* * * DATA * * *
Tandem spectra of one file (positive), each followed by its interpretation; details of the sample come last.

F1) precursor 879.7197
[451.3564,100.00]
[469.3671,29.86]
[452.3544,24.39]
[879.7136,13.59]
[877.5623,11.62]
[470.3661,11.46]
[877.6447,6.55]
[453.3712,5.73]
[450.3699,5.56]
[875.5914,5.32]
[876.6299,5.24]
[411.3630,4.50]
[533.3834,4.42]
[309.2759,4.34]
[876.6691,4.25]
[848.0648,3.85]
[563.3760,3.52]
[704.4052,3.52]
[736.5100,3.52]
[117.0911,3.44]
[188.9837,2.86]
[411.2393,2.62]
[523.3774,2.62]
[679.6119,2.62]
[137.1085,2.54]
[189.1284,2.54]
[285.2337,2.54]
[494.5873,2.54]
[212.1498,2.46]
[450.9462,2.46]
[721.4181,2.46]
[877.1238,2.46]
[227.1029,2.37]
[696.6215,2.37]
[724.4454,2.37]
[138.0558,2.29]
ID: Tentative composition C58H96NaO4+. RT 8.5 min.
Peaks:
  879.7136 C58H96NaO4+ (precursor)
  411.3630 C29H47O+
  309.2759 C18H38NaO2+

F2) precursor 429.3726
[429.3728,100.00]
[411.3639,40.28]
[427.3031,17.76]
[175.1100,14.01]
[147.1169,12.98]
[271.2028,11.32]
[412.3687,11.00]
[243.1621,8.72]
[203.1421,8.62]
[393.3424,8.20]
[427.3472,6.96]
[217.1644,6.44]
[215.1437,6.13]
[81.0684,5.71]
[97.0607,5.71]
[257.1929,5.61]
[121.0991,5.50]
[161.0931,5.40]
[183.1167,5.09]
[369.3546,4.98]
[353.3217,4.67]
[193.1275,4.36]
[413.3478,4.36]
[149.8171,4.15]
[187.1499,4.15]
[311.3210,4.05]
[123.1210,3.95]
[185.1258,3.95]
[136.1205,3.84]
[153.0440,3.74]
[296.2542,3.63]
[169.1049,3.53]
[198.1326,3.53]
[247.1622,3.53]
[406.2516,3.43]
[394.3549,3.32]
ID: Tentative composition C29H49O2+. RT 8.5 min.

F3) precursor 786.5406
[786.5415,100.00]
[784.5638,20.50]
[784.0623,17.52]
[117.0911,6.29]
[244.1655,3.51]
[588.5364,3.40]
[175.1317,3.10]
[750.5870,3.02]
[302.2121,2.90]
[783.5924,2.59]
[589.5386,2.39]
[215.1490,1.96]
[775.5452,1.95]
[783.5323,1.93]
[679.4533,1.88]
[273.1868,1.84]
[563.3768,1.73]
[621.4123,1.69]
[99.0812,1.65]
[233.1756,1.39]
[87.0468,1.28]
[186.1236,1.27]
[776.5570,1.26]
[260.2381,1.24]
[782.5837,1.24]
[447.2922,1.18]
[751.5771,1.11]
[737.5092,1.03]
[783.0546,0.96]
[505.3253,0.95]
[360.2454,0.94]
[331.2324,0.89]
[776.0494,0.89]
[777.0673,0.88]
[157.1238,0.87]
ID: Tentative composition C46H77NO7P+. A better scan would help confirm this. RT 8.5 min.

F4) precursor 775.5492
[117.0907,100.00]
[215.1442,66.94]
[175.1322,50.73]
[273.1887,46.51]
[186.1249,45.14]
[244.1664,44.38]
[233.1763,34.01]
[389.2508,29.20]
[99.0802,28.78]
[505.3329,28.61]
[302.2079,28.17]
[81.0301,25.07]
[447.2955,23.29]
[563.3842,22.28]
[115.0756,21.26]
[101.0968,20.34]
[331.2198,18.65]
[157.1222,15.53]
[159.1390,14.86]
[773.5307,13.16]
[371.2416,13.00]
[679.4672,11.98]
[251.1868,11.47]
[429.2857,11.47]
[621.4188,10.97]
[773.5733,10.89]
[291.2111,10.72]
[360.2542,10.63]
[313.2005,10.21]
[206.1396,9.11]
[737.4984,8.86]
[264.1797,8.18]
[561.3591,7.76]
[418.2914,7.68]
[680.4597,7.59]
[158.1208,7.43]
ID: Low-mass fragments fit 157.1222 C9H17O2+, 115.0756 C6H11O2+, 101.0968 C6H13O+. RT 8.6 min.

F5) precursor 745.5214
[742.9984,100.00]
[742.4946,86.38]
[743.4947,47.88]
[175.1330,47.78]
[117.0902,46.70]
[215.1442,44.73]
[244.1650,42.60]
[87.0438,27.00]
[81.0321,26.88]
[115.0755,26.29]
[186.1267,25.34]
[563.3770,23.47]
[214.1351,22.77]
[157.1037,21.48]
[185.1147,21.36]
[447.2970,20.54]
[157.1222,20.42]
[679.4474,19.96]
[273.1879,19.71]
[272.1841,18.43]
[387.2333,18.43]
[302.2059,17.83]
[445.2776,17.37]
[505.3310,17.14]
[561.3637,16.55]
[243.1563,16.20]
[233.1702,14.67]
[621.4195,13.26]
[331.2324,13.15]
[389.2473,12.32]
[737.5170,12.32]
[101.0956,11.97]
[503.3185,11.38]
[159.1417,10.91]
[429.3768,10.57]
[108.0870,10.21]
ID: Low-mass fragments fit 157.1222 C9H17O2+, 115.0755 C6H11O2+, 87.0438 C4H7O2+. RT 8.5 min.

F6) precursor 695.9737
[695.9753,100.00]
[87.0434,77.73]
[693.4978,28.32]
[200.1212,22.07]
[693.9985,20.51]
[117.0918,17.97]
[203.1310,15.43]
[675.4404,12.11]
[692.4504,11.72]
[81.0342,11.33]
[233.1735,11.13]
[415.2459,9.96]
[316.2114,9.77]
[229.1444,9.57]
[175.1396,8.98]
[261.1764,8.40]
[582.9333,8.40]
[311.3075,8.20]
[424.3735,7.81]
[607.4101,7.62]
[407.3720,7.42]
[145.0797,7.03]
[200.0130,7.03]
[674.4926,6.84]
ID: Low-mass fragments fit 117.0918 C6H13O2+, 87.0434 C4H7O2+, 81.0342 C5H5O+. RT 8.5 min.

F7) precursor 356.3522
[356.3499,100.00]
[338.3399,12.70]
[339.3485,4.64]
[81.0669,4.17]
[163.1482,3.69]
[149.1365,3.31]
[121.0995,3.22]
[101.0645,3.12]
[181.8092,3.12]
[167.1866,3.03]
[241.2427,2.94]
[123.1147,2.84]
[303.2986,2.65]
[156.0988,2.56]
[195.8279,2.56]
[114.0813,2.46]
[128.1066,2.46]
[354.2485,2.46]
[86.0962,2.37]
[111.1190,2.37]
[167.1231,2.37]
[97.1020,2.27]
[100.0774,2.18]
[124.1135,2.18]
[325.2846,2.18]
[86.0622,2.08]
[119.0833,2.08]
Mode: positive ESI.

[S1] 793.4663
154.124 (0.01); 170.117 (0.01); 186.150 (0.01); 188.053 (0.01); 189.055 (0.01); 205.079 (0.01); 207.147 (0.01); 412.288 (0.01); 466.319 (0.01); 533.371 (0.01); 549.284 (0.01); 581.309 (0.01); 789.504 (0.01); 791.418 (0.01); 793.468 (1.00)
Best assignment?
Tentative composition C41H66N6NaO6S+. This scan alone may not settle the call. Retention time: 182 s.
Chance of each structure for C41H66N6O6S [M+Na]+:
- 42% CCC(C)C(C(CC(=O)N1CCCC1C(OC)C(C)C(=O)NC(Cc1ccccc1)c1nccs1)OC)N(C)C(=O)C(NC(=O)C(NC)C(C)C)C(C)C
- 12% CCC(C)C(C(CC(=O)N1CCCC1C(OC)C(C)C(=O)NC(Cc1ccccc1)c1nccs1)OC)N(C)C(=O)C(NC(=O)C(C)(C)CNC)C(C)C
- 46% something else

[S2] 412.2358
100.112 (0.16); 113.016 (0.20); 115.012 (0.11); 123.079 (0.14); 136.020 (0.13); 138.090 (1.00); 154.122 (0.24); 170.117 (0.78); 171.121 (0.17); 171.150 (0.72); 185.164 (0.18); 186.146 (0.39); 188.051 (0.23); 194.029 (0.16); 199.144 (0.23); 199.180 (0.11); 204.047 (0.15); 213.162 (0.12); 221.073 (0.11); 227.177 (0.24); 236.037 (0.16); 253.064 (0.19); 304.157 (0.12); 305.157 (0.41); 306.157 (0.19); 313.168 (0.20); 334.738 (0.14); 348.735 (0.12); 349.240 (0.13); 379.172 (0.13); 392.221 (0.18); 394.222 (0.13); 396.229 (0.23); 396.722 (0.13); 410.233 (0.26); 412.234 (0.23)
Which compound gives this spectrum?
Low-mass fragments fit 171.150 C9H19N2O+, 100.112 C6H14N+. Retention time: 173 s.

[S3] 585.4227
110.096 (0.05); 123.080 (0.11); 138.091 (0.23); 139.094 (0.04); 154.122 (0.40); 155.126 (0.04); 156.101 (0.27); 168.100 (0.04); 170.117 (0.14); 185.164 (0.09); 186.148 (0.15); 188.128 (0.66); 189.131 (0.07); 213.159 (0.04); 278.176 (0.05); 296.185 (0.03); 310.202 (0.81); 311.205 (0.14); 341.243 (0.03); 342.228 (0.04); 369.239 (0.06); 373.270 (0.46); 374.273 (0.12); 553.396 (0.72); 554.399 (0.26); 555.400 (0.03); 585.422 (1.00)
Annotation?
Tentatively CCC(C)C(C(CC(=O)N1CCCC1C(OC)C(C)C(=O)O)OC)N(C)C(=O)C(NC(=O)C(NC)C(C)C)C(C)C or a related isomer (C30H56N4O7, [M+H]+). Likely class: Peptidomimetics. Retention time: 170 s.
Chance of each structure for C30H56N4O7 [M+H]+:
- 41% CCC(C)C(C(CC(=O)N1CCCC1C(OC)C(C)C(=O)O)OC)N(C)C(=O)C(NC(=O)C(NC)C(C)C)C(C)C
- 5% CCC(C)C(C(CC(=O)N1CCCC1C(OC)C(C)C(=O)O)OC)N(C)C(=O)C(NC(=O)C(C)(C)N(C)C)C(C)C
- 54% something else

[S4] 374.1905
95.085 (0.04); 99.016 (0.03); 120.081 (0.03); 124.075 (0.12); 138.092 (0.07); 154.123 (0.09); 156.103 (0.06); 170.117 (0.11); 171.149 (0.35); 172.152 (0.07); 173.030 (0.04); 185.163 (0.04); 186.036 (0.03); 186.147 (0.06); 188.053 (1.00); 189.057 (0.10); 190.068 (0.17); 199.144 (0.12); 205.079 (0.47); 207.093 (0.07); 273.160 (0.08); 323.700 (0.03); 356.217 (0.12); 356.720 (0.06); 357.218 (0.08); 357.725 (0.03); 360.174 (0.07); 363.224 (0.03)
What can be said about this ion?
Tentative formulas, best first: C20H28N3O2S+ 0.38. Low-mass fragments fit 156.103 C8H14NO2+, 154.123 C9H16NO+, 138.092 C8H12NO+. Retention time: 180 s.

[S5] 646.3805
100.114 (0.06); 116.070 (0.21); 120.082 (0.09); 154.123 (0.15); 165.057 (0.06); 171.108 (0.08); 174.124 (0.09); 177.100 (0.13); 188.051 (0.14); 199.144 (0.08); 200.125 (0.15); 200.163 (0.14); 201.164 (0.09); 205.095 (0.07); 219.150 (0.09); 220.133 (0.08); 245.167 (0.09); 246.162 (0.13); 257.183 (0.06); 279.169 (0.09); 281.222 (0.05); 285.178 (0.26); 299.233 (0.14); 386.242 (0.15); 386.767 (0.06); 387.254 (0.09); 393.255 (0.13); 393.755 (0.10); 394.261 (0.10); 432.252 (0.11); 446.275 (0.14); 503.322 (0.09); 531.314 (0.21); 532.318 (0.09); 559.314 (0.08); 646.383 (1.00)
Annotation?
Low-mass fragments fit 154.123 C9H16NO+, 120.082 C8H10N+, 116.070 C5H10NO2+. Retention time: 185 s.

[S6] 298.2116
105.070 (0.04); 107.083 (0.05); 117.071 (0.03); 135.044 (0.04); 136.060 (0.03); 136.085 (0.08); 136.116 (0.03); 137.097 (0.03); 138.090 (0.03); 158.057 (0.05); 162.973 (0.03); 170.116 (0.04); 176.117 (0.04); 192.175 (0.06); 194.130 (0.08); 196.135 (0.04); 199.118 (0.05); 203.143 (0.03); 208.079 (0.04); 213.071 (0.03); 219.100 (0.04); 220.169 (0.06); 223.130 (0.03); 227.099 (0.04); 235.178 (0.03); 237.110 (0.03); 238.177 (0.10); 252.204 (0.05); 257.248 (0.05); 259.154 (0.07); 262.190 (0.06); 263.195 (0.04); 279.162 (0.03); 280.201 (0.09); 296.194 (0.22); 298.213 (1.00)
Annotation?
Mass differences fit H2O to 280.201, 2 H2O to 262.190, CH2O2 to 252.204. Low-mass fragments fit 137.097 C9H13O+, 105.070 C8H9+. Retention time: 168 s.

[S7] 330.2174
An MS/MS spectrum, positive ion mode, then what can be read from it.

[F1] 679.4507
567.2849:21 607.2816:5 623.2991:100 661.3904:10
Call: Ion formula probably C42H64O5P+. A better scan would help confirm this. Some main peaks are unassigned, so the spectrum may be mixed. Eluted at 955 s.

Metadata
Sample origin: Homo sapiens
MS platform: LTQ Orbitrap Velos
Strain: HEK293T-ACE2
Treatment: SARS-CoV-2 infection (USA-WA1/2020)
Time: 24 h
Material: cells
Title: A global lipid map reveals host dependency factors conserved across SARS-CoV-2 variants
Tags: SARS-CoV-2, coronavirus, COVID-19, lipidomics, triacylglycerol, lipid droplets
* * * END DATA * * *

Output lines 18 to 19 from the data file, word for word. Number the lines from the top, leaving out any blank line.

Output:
[848.0648,3.85]
[563.3760,3.52]